Ruble Sinks on Fear of Fresh U.S. Sanctions, Lower Oil Price

The ruble swung between gains and losses as investors braced for the announcement of new U.S. sanctions aimed at punishing the Kremlin for its backing of Syrian leader Bashar al-Assad, Reuters reported.

Volatility on the Russian market has soared since Washington imposed fresh sanctions against Moscow on April 6, targeting major Russian companies and some of the country’s most prominent businessmen. While some investors are pointing to rising oil prices as a reason to buy assets of the world’s biggest energy producer, others warn that Russia’s deteriorating relations with the West create too much uncertainty about how far U.S. penalties will go.

Dangers of a direct military confrontation between Russia and the United States eased over the weekend after Western missiles fired at Syria over a suspected poison gas attack steered clear of any Russian troops on the ground.

“The Russian financial market will remain extremely nervous and volatile – with a short-term focus on the scale and rhetoric of the new U.S. sanctions,” analysts at Societe Generale SA’s Russian unit including Yury Tulinov said in a research note.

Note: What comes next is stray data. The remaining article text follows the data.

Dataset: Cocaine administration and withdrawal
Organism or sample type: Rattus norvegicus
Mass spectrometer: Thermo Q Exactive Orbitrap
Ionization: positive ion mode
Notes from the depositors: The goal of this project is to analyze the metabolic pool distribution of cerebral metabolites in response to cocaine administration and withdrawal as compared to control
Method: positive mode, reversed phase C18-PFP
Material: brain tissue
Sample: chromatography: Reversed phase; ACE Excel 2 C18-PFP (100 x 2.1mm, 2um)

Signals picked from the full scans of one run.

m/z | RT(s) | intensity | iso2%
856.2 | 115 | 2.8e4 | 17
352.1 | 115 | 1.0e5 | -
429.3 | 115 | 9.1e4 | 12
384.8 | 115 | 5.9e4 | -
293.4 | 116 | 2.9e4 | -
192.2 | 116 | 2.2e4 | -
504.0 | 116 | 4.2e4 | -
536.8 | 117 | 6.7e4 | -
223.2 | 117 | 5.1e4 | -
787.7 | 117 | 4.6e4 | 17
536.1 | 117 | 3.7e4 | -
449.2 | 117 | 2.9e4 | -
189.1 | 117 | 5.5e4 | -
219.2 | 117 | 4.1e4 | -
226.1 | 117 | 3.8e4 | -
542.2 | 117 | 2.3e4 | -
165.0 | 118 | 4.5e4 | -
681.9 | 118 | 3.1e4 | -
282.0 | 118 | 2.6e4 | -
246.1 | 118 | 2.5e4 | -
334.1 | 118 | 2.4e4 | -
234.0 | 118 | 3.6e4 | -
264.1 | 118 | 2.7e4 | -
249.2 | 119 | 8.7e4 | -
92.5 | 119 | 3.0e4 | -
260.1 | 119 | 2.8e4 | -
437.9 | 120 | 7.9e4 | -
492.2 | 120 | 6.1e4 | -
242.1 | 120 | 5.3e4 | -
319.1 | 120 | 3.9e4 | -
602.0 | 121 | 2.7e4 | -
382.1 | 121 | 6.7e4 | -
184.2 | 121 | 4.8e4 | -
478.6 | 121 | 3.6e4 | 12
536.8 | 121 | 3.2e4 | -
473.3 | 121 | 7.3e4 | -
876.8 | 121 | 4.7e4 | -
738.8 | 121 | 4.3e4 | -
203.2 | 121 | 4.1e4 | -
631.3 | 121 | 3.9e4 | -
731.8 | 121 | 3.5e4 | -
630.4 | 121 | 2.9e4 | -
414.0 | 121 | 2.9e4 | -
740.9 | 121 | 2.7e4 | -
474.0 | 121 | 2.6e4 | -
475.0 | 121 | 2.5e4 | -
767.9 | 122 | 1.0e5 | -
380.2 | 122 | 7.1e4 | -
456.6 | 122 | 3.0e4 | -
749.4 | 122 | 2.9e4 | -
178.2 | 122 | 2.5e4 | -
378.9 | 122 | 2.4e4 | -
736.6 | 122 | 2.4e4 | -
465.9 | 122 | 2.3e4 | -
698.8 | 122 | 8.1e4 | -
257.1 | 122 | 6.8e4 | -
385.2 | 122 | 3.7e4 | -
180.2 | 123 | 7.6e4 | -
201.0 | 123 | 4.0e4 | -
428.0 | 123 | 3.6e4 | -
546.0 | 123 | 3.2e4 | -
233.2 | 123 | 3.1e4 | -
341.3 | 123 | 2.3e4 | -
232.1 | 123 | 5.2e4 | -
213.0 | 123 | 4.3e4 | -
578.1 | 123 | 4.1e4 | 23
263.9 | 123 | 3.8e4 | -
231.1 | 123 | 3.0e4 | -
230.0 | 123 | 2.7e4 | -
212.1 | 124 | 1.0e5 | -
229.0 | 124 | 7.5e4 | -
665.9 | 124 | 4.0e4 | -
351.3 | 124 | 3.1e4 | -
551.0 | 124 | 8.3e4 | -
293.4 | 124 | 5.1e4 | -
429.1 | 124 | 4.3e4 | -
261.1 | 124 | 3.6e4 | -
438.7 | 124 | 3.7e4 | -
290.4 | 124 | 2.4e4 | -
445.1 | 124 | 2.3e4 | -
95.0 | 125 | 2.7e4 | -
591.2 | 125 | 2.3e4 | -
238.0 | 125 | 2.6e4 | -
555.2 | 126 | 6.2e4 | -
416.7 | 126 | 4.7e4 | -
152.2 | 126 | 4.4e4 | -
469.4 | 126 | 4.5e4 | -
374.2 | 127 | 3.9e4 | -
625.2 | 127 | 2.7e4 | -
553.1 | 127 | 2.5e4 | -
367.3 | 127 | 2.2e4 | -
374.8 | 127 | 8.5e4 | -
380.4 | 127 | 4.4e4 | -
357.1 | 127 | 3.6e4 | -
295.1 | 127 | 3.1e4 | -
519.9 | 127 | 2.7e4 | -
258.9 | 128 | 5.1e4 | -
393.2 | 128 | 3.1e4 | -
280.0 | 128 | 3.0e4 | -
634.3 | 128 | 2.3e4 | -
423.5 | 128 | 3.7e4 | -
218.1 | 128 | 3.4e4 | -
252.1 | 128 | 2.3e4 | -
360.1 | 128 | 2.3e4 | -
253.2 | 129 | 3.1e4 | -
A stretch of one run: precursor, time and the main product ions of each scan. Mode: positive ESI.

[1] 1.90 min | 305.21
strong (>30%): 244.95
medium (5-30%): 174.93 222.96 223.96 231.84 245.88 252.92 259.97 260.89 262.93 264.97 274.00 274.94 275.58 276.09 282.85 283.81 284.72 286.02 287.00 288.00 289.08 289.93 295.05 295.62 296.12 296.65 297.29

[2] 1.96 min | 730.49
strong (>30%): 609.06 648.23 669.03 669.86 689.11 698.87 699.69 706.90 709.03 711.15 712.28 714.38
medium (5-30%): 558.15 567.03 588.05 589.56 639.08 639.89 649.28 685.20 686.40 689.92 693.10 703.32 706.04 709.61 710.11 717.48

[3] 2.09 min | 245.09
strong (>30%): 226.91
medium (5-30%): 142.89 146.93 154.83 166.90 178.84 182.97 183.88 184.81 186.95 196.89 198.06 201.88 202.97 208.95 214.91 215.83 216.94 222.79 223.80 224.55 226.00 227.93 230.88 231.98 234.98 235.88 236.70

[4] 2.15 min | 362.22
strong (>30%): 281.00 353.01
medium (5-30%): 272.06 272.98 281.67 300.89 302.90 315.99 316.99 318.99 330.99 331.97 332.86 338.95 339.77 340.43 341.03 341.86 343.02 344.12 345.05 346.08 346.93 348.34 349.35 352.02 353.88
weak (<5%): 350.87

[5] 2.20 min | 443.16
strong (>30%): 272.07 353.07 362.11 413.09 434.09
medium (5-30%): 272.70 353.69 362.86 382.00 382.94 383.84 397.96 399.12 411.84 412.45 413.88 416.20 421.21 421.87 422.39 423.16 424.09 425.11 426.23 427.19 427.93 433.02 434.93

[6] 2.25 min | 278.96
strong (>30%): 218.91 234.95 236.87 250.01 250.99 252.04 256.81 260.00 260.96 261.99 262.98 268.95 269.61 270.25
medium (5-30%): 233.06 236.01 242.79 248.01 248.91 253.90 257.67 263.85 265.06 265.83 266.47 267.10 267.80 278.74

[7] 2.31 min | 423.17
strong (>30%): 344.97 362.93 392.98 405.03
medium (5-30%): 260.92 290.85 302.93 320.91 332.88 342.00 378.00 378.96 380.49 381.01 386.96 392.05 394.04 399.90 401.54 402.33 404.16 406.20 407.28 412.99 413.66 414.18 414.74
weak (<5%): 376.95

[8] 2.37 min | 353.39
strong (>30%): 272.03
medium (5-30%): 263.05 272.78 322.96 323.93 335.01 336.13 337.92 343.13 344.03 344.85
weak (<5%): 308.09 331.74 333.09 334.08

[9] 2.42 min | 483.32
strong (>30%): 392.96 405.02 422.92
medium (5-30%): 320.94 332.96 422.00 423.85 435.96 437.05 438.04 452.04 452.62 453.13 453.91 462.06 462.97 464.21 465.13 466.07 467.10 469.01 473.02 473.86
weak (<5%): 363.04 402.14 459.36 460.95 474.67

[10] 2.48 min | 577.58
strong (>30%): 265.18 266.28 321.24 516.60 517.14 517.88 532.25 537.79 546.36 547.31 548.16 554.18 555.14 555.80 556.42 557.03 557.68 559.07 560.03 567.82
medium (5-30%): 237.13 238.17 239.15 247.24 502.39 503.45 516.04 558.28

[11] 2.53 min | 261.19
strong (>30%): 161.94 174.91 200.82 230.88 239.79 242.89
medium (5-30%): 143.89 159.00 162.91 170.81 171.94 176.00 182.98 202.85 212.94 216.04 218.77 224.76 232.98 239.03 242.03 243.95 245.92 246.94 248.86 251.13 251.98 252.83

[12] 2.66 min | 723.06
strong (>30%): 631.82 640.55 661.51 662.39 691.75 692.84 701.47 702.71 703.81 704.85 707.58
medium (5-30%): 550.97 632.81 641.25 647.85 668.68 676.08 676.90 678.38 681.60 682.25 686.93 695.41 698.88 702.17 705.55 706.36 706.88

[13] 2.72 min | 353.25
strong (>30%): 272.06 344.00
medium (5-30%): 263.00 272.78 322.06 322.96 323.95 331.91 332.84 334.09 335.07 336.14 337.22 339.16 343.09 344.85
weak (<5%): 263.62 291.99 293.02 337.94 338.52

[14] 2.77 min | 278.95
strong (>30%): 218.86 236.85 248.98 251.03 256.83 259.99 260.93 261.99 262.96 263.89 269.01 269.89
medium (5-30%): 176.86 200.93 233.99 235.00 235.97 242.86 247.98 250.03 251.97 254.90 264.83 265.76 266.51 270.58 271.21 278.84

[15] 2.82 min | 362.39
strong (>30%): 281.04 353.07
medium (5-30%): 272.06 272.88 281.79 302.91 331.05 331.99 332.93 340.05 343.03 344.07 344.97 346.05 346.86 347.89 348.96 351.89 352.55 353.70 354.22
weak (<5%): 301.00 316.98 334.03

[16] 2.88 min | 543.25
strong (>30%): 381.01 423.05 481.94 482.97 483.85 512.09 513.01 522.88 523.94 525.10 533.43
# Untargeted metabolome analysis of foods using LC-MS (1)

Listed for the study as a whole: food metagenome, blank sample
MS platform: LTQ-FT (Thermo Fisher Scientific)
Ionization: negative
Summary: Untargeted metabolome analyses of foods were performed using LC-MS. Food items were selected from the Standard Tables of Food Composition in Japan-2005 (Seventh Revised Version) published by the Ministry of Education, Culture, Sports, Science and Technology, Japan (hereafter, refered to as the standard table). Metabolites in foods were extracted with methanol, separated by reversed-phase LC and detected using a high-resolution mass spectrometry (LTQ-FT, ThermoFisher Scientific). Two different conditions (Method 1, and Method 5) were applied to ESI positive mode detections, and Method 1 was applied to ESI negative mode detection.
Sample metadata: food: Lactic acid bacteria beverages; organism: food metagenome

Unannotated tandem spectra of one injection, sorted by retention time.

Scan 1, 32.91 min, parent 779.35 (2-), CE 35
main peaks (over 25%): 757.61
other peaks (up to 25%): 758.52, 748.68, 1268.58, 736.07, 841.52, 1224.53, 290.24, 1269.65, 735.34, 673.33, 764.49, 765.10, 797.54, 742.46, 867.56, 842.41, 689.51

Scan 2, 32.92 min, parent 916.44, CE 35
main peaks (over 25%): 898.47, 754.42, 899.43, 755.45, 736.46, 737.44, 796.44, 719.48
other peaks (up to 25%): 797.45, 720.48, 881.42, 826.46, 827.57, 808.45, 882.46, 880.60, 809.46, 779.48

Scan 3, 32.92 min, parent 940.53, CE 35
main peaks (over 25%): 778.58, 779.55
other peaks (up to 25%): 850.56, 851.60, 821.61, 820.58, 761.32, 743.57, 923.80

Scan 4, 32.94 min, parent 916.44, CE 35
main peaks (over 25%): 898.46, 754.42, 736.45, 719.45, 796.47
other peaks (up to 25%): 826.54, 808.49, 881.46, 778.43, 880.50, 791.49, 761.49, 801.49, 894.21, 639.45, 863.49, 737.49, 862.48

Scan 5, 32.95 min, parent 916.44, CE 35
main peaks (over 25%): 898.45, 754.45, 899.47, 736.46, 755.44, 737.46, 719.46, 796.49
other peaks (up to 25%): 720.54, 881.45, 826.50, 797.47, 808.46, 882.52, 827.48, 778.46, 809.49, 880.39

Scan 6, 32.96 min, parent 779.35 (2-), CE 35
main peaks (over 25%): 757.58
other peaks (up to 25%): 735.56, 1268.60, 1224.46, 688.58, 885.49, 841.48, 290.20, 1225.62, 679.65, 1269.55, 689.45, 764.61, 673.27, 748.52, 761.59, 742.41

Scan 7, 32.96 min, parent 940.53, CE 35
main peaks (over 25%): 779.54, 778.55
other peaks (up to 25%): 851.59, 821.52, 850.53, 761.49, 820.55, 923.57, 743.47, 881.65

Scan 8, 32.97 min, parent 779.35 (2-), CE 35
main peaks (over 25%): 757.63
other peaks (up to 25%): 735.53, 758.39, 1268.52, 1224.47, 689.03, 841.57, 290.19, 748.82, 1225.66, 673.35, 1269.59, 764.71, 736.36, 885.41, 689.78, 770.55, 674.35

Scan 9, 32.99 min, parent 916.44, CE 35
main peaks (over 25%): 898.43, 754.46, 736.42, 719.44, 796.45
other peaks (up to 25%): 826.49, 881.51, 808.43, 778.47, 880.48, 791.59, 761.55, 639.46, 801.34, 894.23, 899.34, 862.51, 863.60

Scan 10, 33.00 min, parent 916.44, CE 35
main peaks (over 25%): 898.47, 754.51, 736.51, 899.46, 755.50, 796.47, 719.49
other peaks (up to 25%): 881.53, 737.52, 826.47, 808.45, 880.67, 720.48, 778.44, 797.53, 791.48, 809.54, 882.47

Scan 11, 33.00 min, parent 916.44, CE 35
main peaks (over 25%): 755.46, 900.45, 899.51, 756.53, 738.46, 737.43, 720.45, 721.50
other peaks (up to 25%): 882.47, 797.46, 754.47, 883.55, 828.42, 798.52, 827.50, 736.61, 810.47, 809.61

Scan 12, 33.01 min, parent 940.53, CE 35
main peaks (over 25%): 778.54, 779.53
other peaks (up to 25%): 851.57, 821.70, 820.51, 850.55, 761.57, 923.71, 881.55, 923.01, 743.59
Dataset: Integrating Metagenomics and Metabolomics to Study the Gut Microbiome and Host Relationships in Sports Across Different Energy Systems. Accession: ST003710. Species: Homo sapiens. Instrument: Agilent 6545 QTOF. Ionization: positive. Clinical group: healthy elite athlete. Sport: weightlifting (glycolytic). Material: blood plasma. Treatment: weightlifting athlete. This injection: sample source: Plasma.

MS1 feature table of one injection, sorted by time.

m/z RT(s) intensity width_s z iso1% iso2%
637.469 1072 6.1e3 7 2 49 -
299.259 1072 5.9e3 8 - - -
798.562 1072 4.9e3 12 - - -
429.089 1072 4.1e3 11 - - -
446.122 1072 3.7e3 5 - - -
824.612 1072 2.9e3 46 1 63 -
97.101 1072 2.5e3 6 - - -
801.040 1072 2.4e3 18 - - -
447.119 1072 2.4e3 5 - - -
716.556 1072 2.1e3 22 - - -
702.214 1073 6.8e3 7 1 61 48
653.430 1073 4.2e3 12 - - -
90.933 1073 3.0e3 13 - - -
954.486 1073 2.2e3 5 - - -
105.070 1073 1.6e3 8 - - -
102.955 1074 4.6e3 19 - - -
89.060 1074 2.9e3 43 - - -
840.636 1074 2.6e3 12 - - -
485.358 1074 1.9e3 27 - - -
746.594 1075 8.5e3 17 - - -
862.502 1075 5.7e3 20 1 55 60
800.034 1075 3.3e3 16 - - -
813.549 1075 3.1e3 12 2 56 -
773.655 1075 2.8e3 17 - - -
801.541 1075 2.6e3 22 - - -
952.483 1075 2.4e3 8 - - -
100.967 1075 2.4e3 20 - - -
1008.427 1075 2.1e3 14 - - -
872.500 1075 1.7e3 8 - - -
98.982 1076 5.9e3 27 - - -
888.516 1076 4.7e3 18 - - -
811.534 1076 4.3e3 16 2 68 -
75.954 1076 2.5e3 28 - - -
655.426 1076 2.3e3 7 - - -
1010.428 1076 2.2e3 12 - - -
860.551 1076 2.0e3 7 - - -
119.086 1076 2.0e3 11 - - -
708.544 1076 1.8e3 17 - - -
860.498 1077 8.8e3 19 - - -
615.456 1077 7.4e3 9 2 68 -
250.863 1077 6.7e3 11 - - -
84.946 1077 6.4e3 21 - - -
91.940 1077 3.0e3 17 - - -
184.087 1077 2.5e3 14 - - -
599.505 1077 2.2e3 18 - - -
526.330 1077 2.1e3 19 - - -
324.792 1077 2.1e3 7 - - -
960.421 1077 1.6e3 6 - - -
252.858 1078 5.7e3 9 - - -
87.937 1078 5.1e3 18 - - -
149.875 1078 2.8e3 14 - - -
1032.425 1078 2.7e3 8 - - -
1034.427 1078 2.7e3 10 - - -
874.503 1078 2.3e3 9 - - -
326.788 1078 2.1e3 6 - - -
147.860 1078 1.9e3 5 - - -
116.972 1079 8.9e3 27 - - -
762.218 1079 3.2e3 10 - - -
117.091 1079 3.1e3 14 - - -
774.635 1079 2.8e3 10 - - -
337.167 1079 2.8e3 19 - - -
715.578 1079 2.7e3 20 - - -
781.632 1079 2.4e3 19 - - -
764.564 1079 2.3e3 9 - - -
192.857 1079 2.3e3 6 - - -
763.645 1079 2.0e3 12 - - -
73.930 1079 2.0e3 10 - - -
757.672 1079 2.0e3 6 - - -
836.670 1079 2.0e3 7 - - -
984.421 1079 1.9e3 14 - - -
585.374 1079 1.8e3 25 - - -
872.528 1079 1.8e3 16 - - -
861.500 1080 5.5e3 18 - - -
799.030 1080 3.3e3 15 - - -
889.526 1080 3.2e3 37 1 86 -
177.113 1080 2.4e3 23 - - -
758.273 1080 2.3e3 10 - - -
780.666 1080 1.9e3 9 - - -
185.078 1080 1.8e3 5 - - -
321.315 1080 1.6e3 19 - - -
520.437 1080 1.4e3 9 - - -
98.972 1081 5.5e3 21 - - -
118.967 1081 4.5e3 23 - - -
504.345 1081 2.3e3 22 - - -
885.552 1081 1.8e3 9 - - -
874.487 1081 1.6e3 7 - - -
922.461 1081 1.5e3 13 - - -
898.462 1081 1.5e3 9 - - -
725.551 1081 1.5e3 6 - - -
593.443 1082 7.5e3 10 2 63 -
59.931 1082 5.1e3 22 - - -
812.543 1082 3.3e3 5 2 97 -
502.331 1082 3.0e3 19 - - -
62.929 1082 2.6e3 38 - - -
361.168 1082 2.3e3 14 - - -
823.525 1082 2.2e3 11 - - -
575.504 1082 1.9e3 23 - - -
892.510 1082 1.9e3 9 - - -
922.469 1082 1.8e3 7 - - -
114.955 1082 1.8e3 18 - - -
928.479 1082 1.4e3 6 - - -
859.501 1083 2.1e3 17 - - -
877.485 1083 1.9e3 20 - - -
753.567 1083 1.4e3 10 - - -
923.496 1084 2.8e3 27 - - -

UN Ambassador Nikki Haley, speaking Sunday on CBS’s “Face the Nation,” said U.S. Treasury Secretary Steven Mnuchin will announce new sanctions against Russia Monday that “go directly to any sort of companies that were dealing with equipment” related to Syrian leader Bashar al-Assad and his chemical weapons.

The Russian currency climbed as much as 0.7 percent to 61.637 versus the dollar on Monday after earlier falling as much as 0.9 percent. The yield on local-currency bonds maturing in 10 years was steady at 7.51 percent. Bullish bets on the ruble dropped the most since August last week, according to CFTC data.

Konstantin Vyshkovsky, the head of the finance ministry’s debt department, said in an interview that Russia plans to resume its weekly bond auctions this week after panic selling caused it to cancel last week’s offering for the first time since 2015.

Some of the market panic dissipated late last week when U.S. Treasury Secretary Steven Mnuchin said he remains opposed to the so-called nuclear option of sanctioning Russian sovereign debt.

“The mood is more optimistic today than last week,” said Denis Korshilov, head of fixed-income, currency and commodities at Citigroup Inc. in Moscow. “The market participants think the new U.S. sanctions will be targeting particular companies as opposed to the entire bond market.”